– userFace
    Commented Jul 23, 2013 at 22:29

The 1st anime I saw this in was Slayers and it was always cool to see what happens next.

Why do anime characters tend to shout the names of their attacks?

Most logical answer: "words grant power". It is also used when there is sorcery to be casted.

It makes them focus on the attack making the attack work (or work more efficient). The general idea is that such an attack is unavoidable. The attack is of such power that the opponent, even informed about the incoming attack, is never going to be able to stop it. Of course if they do stop it it also means that character is bound to find a new better, improved attack that does overpower the opponent.

(Bonus points: Has this spread into Western animation?)

Yes, some examples where I saw it happen...

  • Huntik.
  • Legion Of Super Heroes.
  • Inspector Gadget.
  • Ben 10 Alien Force.
  • 3
    I have seen several named attacks miss (Digimon is the most prominent example, where Child-level Digimon will always call the attack name but do miss quite often against Adult-level Digimon). This does seem to make sense, though. +1, but I'm going to wait to see if any other answers pop up before accepting one.
    – Cattua
    Commented Mar 14, 2013 at 0:10

The major reason they do it for the benefit of the audience. It helps the audience know what the character is doing.

It's more dramatic if the viewer knows that the character is using the "gumgum superduper pistol", than if Luffy just punches someone.

  • 1
    This is especially true going back to Go Nagai and Mazinger, sometimes you have no clue what an attack is (like breathing actually being a "rust" attack).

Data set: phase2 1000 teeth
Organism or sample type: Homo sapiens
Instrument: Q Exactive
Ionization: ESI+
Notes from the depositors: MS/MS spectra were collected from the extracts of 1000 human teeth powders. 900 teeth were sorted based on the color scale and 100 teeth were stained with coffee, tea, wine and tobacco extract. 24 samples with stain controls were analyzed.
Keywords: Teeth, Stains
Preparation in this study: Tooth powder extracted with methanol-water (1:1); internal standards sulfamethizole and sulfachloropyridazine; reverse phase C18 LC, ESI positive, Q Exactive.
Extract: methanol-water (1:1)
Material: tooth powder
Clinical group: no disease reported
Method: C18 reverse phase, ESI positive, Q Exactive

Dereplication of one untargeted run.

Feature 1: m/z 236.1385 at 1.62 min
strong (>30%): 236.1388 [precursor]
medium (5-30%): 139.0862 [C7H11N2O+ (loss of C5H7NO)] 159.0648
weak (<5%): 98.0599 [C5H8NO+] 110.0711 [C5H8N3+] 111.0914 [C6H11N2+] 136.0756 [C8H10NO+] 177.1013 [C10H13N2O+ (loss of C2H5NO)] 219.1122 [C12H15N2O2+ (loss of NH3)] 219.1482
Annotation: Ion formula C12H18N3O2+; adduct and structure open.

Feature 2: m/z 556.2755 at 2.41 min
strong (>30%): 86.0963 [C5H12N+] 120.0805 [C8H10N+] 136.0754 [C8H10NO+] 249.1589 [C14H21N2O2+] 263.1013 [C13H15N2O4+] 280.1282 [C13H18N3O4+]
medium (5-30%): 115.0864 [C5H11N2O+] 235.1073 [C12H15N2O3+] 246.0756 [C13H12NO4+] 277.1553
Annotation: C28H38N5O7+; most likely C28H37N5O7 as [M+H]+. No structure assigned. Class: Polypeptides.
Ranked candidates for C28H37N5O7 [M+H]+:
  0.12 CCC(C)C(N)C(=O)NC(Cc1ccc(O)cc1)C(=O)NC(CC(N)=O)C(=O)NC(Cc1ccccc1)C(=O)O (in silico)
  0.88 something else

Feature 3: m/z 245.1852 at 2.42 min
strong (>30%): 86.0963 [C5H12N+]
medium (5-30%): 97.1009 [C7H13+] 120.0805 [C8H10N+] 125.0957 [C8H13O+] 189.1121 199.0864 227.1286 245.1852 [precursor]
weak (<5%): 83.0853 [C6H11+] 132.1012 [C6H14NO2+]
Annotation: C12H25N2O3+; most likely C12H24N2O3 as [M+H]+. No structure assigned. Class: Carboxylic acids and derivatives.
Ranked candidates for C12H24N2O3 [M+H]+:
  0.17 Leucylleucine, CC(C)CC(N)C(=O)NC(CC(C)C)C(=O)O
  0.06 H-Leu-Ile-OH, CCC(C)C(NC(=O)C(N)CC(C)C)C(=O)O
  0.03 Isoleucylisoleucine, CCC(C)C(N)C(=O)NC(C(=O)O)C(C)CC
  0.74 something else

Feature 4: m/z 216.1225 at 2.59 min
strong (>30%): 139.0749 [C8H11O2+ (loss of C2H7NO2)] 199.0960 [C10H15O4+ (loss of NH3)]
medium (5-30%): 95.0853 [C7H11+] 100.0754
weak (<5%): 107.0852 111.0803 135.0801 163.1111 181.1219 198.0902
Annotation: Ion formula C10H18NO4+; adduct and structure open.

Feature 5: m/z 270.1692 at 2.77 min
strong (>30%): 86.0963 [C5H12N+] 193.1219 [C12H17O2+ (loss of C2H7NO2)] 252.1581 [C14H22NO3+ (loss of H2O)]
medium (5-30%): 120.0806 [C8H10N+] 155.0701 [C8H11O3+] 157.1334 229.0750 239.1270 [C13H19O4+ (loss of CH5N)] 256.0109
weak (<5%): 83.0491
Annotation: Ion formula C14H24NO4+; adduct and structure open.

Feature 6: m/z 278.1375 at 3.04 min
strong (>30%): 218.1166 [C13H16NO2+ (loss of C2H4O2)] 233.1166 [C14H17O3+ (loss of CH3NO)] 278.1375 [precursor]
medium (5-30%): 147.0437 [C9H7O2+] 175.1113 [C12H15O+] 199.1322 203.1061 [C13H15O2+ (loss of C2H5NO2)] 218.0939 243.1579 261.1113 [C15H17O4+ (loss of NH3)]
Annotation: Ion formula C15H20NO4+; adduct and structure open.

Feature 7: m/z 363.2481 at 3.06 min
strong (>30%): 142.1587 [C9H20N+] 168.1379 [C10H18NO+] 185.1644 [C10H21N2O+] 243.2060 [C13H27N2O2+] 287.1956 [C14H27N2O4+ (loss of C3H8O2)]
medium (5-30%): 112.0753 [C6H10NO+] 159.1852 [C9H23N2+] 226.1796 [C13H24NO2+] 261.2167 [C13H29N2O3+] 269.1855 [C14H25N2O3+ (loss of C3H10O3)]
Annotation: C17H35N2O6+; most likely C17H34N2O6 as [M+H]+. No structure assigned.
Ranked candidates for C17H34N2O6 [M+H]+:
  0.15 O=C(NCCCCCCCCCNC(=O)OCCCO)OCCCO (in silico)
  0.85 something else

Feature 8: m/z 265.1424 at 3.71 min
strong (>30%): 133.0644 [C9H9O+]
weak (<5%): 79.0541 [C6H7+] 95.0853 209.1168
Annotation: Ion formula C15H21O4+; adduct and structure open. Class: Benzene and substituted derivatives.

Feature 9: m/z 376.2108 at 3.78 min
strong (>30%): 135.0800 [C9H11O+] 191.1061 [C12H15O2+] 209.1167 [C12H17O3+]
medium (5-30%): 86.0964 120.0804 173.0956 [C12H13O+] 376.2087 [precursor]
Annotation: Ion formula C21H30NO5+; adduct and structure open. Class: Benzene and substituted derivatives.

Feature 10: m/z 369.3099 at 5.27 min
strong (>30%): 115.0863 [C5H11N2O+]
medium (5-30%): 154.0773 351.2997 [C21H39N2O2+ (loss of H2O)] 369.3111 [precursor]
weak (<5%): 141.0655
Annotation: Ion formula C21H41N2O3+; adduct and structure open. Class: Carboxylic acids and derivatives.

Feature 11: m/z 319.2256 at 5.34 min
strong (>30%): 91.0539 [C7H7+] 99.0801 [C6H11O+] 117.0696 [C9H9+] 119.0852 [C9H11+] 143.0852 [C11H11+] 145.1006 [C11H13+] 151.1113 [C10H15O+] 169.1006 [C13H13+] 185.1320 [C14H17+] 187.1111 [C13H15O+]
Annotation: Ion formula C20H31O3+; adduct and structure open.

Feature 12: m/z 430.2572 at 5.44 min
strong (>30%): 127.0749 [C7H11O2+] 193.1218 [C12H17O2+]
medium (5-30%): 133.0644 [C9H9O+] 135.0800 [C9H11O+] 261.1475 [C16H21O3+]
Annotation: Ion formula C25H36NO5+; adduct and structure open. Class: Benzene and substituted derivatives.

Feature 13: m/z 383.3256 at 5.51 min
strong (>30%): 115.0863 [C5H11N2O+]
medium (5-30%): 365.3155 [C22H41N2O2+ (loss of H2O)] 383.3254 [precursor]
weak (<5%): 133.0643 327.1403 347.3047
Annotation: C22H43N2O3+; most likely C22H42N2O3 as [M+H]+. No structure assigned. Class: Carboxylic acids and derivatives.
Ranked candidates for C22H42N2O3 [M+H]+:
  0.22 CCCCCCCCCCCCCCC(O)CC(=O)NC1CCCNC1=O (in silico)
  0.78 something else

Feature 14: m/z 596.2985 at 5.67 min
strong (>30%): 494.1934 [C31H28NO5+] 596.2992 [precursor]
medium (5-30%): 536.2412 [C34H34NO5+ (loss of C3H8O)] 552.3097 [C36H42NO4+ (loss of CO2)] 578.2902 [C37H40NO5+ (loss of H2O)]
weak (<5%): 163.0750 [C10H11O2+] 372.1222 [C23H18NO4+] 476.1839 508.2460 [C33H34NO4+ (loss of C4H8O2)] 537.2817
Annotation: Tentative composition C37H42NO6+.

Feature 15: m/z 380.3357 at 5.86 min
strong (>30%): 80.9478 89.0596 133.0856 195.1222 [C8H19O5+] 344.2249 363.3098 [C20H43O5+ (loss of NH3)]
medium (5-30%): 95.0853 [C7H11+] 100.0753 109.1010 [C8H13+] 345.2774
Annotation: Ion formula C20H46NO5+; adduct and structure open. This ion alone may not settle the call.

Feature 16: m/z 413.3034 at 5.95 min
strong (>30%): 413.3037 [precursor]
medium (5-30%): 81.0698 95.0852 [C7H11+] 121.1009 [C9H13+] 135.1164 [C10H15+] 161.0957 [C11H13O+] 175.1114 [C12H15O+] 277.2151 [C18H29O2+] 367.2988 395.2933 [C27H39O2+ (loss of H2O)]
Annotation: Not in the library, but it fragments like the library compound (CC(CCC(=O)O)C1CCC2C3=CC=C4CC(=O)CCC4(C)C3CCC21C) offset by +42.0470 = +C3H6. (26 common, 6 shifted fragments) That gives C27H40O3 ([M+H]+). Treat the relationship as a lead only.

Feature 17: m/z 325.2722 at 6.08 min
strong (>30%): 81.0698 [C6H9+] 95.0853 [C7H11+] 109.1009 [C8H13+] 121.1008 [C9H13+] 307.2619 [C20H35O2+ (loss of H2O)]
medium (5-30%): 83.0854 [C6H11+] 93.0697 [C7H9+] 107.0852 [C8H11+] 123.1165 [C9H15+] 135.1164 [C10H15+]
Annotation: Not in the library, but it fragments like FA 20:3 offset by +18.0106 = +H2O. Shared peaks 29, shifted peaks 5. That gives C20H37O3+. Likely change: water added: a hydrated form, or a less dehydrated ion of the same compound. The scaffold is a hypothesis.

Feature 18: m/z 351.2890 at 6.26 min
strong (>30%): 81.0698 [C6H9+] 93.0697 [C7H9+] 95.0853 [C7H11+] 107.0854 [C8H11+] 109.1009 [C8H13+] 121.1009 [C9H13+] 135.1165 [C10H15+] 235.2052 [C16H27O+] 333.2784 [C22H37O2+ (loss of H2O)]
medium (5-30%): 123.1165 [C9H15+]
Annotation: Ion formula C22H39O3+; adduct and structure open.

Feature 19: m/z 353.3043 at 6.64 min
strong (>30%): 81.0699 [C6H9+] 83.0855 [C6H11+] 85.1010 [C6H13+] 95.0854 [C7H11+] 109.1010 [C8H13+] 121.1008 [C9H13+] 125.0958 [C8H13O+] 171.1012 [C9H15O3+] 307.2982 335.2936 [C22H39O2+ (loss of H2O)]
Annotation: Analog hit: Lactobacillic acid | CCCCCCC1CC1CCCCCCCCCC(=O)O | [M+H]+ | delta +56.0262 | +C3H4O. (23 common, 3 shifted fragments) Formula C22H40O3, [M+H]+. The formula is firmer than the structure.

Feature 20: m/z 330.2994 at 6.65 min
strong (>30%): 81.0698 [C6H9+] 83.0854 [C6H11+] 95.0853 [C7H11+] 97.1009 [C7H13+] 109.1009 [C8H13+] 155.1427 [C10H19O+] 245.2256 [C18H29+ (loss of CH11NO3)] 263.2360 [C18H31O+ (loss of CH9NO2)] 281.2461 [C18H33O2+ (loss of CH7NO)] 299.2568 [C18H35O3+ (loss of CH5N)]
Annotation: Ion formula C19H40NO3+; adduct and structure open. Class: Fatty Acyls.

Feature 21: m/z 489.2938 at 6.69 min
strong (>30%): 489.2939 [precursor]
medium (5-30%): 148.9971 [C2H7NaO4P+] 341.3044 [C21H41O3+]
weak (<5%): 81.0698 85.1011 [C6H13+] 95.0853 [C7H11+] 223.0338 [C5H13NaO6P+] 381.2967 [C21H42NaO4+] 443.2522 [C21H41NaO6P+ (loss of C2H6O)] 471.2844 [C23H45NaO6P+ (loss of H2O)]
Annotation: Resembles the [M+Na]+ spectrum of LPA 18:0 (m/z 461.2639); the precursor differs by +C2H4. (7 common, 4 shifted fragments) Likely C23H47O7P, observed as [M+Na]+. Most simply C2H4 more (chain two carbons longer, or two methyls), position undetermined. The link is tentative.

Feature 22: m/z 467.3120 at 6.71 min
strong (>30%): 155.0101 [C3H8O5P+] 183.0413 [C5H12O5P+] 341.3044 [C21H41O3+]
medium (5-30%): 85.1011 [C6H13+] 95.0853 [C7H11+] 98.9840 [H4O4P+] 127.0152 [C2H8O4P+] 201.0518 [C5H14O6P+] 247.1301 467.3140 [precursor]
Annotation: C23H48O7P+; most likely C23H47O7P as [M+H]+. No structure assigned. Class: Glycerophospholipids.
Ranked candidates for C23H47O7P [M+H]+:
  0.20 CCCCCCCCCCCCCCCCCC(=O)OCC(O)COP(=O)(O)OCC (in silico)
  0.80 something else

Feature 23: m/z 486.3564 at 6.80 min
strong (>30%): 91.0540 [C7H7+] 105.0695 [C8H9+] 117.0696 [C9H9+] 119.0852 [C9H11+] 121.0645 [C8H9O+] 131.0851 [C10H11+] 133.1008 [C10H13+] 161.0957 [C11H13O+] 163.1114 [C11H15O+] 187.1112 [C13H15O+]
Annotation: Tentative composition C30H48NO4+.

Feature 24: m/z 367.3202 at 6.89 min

– Jon Lin
    Commented Mar 13, 2013 at 20:57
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    I had that in my answer too but removed it again: from a character's viewpoint the reader/viewer should not exist :=)
    – Rinzwind
    Commented Mar 14, 2013 at 14:33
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    @Rinzwind That doesn't make it any less the reason Commented Mar 14, 2013 at 14:42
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    There's alot of overexplanation in both series and movies that can be pointless to the characters, but required for the audition. watch a serie or movie from the actual characters view, and you will notice quite a lot of duh's. it's simply an easy way to tell what's going on. Commented Mar 16, 2013 at 18:50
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    Bleach lampshades this by explaining that a special attack (or special move) is much more powerful if the name is SHOUTED.
    – StarPilot
    Commented Mar 17, 2013 at 9:34

The shouting seems to be related to what in Martial Arts is called kiai (shout). Here an excerpt from martialarts SE about what kiai is for:

The expulsion of intent. Kiai acts as a declaration of your fighting spirit, your internal desire to prevail in those circumstances. This can be for intimidation, self-reassurance, rallying (the war cry was essentially a form of kiai), etc.


TvTropes list some relevant kiai in anime and manga and relate its relevance in the West to the martial arts movie sub-genre. All the titles asked by the OP are present in this list.

Since I cannot find any academical study about the kiai in Japanese pop culture, for what I can see this can be more generally be interpreted as a speech act and particularly an explicit performative utterance, where:

The uttering of a performative is, or is part of, the doing of a certain kind of action

Examples are vows, war declarations, verbal agreements, promises.

So, using a basic philosophy of language knowledge and what we had know about kiai, the shouting is as important as the physical action of the character. In manga and anime it doesn't simply describe the act itself but it's a part of it. We identify instantly its importance because we are used to know performative utterances in our social life.

  • 1
    This isn't really the kind of "source-based" answer I was looking for - a source for definition of "kiai" and people on TVTropes guessing that kiai is deliberately put into manga/anime isn't very official. Thank you for your answer though; I think it's a likely possibility for the reason.